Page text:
Changing the culture that leads to domestic violence.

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Ray Rice, Paul George, and a Culture of Victim Blaming

This week has shined a light on not only the prevalence of domestic violence in our society, but it has also exposed an attitude of blaming the person who is victimized for “allowing” the abuse. When most of us saw the security footage of Ray Rice dragging his then fiance out of the elevator by her hair, we were shocked, appalled, and felt a deep sense of compassion for the woman beaten to the ground. But, when we learned she married him and spoke in his defense, many felt confused and even angry that she isn’t responding the way we expect her to.

Paul George summarized the secret thoughts of many by tweeting, “I don’t condone hittin women or think it’s coo BUT if SHE ain’t trippin then I ain’t trippin.. Lets keep it movin lol let that man play!” He was quickly disciplined, he apologized, and took down the tweet because people were offended by his comment. However, I think he tweeted what many feel, “why should we care, if she doesn’t?”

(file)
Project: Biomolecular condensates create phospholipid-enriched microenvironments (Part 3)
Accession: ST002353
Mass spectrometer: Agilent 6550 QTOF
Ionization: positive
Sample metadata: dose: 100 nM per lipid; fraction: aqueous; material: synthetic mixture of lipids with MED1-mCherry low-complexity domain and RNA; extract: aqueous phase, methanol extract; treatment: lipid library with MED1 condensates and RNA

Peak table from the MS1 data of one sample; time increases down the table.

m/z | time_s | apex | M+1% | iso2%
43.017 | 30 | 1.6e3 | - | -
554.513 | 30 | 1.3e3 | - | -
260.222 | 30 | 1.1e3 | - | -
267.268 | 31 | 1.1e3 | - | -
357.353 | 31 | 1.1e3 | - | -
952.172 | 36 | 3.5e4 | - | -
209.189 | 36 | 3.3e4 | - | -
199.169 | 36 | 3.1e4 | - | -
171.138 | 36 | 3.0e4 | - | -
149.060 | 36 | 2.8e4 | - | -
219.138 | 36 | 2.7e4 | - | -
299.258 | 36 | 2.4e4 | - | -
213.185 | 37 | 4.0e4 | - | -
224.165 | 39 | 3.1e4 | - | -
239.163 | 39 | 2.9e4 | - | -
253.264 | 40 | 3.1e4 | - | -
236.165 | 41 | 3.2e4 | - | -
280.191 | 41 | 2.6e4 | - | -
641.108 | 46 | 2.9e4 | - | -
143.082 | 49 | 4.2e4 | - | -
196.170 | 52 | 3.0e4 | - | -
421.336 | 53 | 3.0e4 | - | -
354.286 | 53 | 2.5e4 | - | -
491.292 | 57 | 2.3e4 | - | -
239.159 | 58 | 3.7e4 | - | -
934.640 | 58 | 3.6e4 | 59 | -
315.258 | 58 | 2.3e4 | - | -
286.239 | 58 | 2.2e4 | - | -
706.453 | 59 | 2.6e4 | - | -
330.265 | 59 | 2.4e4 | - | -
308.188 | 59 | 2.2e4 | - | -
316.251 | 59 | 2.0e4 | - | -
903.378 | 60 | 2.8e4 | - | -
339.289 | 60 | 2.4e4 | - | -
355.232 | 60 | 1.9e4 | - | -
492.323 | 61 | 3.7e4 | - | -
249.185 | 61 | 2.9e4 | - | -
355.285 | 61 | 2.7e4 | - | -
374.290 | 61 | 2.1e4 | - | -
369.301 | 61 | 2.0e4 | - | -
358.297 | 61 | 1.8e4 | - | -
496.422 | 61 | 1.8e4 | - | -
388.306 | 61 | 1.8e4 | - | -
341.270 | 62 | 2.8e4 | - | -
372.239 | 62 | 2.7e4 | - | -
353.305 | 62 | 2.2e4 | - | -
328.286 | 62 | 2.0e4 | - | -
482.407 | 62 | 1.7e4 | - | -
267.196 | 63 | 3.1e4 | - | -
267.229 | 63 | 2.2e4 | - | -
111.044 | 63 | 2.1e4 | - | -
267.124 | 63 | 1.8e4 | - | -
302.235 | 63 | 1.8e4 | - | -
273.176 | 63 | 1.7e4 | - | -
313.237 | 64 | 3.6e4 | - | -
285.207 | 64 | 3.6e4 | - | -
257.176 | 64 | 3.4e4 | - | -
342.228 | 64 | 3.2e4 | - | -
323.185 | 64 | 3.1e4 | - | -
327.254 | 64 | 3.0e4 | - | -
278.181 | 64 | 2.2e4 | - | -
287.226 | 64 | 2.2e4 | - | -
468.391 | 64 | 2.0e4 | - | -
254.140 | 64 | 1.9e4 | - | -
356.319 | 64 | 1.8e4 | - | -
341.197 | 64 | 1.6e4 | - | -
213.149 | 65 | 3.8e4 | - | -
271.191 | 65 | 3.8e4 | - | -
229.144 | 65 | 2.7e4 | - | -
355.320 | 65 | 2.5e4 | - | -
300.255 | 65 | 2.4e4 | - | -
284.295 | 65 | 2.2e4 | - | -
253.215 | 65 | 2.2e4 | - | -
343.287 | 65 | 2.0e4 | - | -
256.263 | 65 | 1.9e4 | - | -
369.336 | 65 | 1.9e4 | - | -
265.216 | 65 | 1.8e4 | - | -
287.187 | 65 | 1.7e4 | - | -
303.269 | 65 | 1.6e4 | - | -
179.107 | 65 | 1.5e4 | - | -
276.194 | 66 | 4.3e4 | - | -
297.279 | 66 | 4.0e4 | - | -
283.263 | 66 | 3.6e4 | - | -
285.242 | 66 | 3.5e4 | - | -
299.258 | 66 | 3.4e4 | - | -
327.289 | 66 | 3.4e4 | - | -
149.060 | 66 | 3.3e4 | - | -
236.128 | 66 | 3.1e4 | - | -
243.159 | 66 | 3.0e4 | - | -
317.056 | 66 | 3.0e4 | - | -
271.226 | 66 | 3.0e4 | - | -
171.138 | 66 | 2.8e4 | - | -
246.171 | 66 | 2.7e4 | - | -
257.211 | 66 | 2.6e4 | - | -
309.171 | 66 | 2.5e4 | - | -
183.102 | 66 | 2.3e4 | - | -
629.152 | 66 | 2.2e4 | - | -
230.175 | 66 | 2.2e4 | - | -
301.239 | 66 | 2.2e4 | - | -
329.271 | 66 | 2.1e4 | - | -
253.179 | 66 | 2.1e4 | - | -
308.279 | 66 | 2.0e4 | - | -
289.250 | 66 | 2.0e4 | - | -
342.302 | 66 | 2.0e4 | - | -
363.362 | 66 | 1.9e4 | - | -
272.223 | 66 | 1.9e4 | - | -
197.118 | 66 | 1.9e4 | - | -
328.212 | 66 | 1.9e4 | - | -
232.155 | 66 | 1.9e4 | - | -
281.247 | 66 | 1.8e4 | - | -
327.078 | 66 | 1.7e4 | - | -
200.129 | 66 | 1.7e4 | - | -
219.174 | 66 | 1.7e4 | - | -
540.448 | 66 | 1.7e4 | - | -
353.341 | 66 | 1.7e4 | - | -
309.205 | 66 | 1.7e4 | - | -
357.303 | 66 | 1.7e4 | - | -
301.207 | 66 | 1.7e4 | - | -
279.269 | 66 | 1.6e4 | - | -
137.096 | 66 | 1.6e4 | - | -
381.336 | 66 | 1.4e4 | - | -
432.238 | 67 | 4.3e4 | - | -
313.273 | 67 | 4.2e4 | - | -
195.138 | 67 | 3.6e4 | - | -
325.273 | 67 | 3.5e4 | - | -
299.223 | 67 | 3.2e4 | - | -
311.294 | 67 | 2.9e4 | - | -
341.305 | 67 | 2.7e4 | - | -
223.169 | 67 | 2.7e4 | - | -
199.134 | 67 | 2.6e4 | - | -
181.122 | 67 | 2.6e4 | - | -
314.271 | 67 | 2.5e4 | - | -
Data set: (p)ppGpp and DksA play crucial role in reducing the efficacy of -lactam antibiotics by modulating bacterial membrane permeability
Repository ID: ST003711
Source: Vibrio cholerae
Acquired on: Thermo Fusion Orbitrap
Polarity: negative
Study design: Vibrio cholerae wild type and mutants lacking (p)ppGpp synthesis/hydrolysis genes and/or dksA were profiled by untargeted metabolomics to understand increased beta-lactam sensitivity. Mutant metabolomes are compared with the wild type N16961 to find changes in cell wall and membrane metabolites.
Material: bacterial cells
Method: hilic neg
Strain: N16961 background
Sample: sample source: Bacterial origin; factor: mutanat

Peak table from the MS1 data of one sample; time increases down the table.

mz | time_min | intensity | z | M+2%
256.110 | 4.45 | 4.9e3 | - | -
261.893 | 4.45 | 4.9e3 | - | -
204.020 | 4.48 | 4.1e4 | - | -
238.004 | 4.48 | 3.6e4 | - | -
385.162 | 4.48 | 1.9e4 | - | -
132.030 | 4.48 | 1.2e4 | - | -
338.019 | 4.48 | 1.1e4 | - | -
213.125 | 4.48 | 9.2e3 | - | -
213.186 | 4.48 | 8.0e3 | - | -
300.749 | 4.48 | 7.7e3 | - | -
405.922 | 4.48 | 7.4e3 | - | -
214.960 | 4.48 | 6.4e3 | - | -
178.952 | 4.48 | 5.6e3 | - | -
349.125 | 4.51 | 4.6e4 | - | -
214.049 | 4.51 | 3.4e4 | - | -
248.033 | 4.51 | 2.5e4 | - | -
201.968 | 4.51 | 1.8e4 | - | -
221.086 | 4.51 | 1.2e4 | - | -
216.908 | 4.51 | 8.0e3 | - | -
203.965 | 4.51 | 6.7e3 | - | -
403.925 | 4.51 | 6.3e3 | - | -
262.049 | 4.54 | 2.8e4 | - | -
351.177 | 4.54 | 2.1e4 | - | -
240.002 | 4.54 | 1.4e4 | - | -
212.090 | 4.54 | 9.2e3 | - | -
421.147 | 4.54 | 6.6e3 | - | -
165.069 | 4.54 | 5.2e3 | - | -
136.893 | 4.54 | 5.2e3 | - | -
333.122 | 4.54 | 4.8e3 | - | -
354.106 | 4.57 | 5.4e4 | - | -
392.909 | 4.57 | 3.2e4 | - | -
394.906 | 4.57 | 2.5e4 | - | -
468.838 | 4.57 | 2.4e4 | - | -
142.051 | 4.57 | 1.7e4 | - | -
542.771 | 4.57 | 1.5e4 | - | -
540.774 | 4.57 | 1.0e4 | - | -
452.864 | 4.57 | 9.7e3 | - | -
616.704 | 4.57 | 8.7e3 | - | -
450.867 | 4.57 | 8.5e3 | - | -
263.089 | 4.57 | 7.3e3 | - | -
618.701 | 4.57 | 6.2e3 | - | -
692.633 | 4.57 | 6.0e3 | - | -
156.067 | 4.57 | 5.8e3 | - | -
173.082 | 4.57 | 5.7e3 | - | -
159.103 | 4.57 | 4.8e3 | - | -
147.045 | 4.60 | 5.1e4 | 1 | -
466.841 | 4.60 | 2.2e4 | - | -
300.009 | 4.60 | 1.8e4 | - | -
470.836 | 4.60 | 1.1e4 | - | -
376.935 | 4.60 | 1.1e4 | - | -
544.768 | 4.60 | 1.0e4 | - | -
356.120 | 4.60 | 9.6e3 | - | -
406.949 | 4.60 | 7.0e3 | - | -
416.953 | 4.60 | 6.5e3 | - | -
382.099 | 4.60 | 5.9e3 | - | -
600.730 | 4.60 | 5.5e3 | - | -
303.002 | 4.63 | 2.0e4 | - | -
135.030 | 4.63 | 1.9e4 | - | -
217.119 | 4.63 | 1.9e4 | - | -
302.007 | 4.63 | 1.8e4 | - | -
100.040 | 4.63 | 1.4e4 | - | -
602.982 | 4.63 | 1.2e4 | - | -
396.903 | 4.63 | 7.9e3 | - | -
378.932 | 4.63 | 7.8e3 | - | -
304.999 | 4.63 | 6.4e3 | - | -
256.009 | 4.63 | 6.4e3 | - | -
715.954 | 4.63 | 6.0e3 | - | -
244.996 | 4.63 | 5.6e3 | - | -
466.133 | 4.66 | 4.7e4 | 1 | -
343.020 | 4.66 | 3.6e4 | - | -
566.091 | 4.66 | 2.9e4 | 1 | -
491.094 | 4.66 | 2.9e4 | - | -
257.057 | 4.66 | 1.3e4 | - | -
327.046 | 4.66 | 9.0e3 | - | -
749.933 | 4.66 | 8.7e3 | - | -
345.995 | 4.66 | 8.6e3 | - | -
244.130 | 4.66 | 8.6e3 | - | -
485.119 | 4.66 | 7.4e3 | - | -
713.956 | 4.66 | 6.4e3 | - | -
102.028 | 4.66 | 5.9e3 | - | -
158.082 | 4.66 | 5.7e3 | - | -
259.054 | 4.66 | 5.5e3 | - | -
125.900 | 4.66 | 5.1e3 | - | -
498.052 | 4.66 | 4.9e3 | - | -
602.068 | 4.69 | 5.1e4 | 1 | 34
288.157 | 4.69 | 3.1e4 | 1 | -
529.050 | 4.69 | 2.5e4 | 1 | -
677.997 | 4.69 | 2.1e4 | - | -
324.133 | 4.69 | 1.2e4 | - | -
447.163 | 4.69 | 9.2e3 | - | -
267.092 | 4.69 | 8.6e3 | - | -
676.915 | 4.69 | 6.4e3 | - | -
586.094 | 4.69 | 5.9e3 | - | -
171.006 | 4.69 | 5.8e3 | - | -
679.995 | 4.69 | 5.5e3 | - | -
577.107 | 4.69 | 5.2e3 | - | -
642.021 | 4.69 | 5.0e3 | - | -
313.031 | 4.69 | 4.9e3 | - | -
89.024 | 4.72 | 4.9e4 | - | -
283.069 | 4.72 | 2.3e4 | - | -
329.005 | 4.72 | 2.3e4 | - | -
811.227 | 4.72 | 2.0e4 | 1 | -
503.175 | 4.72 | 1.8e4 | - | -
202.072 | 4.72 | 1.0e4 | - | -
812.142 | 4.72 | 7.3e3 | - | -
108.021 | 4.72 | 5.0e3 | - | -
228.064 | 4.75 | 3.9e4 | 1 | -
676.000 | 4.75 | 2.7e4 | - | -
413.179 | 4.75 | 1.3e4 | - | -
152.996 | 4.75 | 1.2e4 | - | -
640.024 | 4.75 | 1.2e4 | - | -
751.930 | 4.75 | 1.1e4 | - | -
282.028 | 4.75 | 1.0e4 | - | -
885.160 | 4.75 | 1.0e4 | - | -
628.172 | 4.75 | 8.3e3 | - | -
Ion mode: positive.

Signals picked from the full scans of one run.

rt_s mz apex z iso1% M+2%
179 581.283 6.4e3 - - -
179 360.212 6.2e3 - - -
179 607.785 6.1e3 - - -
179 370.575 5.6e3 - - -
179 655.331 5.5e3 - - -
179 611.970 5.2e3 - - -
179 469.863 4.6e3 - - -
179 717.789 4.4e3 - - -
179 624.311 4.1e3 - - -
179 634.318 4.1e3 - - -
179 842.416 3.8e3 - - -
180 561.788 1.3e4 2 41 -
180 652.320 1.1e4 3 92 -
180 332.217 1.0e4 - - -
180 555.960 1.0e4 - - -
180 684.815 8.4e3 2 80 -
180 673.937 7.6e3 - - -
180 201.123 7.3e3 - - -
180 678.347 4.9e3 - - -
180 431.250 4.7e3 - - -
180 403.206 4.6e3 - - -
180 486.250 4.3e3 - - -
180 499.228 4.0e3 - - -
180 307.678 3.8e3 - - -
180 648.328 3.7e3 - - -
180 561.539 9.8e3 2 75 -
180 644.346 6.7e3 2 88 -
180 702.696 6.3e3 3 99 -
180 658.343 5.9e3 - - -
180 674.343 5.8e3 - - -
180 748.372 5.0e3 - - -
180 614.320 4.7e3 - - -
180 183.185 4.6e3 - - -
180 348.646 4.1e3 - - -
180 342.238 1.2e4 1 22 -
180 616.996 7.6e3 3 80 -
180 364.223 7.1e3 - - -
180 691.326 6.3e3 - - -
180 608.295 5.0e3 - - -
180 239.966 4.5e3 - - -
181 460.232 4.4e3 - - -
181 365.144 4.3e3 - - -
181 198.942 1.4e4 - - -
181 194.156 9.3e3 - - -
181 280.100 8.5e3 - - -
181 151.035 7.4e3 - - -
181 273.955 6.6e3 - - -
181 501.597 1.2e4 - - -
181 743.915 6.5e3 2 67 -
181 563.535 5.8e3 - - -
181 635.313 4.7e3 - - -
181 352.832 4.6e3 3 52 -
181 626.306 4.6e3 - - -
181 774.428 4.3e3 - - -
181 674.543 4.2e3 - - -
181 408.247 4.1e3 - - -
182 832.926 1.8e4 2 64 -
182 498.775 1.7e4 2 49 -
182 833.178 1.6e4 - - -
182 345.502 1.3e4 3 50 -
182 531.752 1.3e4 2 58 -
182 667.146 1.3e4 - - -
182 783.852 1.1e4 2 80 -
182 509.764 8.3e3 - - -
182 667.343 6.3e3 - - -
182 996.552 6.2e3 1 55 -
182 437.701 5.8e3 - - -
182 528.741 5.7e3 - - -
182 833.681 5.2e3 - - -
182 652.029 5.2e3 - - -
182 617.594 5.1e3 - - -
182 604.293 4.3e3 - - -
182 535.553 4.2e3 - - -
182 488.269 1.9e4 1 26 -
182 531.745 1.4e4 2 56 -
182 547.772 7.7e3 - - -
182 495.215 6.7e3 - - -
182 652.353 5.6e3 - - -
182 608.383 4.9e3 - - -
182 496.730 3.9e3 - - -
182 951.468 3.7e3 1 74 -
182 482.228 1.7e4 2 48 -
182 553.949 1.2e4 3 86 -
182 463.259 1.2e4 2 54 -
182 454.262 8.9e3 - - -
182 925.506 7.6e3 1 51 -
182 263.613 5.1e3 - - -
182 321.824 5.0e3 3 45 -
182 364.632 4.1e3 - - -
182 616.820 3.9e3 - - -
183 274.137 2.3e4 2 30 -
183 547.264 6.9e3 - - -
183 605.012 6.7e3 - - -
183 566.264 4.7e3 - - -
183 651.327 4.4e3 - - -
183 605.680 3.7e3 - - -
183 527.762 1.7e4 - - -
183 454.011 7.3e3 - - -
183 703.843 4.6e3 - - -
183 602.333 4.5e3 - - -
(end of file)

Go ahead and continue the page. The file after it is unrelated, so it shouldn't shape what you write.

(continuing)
There are several reasons.

It is her life and her relationship. Her experience with Ray Rice is not confined to the elevator. We have no idea what her life is like and defending him may seem like her only option. For many of those in abusive relationships, it takes a lot of strength, courage, and will to safely escape while those on the outside judge, most of the time angrily. The most dangerous thing a person who experiences violence can be told is to “just leave”. Choosing to leave an abusive relationship requires planning for the safety of the individual being victimized and others involved.

We should also understand that the assault in the elevator didn’t just impact her, it impacts the community. Paul George believes if she ain’t trippin, then who cares…we should care. When we allow any level of violence to go unaddressed, when we don’t punish those who offend, but blame the victim for staying, we are complicit in future abuse. Conversations online have focused on, “what happened before they got in the elevator?” implying she must have done something to illicit this reaction. Or, how “stupid” or “money hungry” she is, because those are the reasons she would stay.

But rarely has someone asked, what’s wrong with him? Why does he think it is ok to knock out his fiancée and drag her across the floor?

Until we instinctively ask those questions as a society, many people will remain in abusive relationship and defend those who attack because the support of the community does not exist. It’s time to shift the blame from the victim onto the abuser, where it belongs.